Dopamine and serotonin, two neurotransmitters in the central nervous system, are intimately involved in muscle control, memory, sleep, and emotional behavior. They are also linked to illnesses such as Parkinson’s disease and mood disorders. Now, regulation of longevity may be added to this list.
Three natural variants in the gene for DOPA decarboxylase (DDC), an enzyme required for the production of dopamine and serotonin, together accounted for 15 percent of the genetic contribution to variation in life span among strains of the fruit fly Drosophila melanogaster, according to recent research by geneticists at North Carolina State University.
“This is a surprisingly large effect for a gene affecting a complex trait, such as longevity or body size, which is typically controlled by many genes with relatively small effects,” said Dr. Trudy Mackay, William Neal Reynolds Professor of genetics at NC State and director of the study. Results of the study appear in the paper “Dopa decarboxylase affects variation in Drosophila longevity,” published in the July 27 online edition of Nature Genetics.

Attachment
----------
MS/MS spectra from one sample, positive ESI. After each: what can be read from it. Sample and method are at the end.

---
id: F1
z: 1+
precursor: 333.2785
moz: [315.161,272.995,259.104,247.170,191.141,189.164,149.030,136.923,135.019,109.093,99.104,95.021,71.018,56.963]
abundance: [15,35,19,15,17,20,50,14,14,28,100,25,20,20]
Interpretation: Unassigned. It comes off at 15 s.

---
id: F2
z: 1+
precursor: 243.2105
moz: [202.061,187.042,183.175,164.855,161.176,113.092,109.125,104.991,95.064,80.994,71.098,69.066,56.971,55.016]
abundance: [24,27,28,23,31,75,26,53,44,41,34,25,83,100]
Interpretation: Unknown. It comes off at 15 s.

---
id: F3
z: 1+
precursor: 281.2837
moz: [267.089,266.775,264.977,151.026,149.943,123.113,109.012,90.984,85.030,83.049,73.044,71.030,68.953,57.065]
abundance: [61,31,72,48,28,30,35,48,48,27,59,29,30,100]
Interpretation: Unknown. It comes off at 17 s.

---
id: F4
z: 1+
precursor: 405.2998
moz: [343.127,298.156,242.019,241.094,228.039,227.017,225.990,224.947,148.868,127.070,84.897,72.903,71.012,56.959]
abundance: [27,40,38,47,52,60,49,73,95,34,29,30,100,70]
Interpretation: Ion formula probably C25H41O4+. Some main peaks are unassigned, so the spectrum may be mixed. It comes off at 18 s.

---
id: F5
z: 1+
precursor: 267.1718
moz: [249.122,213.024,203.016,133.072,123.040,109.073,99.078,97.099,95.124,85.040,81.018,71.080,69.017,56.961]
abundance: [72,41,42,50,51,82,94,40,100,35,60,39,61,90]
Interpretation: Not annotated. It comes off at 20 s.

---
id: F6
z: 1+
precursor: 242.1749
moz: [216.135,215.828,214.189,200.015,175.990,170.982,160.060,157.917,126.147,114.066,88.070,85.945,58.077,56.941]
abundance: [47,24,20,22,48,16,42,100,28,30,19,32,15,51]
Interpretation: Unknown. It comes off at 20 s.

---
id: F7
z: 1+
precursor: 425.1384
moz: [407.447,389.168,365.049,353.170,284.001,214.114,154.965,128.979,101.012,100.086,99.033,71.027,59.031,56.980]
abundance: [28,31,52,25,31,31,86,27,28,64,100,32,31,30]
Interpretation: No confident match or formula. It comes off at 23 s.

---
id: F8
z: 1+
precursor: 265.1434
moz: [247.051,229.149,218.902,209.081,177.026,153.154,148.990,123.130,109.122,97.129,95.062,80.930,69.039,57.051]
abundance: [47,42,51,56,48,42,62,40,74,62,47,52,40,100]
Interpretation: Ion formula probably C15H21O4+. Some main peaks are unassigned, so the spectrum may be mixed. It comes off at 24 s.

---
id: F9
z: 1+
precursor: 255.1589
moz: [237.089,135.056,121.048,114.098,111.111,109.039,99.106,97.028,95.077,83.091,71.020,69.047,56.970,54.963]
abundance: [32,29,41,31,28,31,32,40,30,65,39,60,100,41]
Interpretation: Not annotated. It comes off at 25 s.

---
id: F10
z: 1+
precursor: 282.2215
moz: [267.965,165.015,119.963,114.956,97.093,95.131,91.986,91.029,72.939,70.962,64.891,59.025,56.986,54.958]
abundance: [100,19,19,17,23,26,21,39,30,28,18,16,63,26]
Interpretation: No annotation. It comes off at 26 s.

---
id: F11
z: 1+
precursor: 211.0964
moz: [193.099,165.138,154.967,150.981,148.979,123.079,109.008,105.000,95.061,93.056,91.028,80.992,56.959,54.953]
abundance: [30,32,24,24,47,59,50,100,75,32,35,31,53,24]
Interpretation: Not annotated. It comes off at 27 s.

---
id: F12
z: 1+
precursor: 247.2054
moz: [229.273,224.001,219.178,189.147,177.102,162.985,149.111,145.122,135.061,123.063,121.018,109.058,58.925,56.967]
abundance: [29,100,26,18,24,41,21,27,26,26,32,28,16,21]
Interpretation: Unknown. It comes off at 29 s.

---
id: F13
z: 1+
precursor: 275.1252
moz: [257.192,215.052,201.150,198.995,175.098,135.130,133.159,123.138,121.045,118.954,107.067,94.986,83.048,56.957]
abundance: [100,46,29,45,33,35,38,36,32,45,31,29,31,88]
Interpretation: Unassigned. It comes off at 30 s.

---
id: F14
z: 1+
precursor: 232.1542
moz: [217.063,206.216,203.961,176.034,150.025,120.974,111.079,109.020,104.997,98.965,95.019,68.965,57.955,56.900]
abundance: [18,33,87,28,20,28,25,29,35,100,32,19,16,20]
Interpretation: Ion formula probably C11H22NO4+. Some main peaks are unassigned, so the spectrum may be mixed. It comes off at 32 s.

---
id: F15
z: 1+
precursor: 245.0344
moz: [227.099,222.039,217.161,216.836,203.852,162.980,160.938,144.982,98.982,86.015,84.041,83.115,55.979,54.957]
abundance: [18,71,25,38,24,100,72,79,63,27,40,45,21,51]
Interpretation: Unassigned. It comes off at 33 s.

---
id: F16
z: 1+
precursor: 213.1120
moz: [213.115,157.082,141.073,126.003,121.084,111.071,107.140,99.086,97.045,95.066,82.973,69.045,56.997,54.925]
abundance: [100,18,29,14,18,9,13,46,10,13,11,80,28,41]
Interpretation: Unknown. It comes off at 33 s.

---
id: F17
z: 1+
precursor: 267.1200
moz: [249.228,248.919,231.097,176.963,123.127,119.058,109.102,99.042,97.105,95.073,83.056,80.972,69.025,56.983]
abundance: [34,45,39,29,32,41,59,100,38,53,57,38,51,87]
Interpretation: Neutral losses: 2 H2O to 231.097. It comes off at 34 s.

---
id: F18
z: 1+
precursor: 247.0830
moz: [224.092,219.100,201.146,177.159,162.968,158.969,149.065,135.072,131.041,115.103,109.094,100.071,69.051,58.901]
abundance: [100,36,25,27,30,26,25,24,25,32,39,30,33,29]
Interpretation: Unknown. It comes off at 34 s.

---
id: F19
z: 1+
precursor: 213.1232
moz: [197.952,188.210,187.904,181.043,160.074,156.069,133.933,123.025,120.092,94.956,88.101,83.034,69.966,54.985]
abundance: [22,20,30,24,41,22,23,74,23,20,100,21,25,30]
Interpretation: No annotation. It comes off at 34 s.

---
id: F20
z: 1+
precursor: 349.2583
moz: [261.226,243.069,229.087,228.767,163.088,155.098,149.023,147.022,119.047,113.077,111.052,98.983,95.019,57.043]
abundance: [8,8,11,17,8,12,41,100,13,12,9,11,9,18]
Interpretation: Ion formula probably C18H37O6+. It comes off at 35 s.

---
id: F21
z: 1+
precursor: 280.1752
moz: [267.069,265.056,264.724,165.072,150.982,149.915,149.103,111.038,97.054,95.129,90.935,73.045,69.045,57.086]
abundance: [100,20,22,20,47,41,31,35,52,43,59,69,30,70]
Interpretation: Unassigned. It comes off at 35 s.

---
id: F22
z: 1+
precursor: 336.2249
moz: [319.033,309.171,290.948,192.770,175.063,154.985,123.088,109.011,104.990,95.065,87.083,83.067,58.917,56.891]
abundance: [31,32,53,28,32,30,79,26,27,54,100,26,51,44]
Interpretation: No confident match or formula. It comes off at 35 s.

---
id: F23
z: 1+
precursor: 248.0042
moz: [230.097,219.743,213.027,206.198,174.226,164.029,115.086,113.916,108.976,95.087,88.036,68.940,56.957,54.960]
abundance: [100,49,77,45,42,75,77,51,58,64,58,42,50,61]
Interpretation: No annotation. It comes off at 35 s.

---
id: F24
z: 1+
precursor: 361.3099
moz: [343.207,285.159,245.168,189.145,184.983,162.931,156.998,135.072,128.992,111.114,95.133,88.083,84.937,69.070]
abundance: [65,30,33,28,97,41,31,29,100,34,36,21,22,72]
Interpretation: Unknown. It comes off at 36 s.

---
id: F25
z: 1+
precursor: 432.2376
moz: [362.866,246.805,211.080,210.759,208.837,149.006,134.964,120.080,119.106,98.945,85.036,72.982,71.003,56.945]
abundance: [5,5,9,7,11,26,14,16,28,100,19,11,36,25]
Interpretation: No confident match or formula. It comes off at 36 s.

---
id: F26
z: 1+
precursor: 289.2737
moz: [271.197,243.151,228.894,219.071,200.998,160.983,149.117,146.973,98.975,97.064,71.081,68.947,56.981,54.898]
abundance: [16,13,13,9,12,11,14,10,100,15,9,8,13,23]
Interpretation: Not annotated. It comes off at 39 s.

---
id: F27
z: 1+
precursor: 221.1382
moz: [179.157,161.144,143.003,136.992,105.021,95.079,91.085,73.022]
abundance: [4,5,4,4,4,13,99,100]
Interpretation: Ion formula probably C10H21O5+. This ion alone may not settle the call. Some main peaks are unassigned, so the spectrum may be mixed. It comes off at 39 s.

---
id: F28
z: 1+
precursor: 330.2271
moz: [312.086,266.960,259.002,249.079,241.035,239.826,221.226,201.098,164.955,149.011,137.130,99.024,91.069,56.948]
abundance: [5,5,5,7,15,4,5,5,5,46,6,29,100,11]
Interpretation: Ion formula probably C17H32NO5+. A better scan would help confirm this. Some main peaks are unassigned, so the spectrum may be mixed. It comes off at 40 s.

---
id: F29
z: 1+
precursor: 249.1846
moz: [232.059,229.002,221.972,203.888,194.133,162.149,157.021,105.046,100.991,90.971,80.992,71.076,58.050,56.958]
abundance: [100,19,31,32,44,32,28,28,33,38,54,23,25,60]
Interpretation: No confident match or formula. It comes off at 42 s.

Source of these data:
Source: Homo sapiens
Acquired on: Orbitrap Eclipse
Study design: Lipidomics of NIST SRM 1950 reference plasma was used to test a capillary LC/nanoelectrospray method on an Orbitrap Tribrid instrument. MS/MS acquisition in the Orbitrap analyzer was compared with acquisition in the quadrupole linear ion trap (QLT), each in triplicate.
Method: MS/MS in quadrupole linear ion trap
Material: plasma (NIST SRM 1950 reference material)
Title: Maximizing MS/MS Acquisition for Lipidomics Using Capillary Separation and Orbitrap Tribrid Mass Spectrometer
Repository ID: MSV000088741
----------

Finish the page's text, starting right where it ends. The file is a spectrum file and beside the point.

Dr. Trudy Mackay | North Carolina State University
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DESY and MPSD scientists create high-order harmonics from solids with controlled polarization states, taking advantage of both crystal symmetry and attosecond electronic dynamics. The newly demonstrated technique might find intriguing applications in petahertz electronics and for spectroscopic studies of novel quantum materials.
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Researchers at Chalmers University of Technology and the University of Gothenburg, Sweden, have proposed a way to create a completely new source of radiation. Ultra-intense light pulses consist of the motion of a single wave and can be described as a tsunami of light. The strong wave can be used to study interactions between matter and light in a unique way. Their research is now published in the scientific journal Physical Review Letters.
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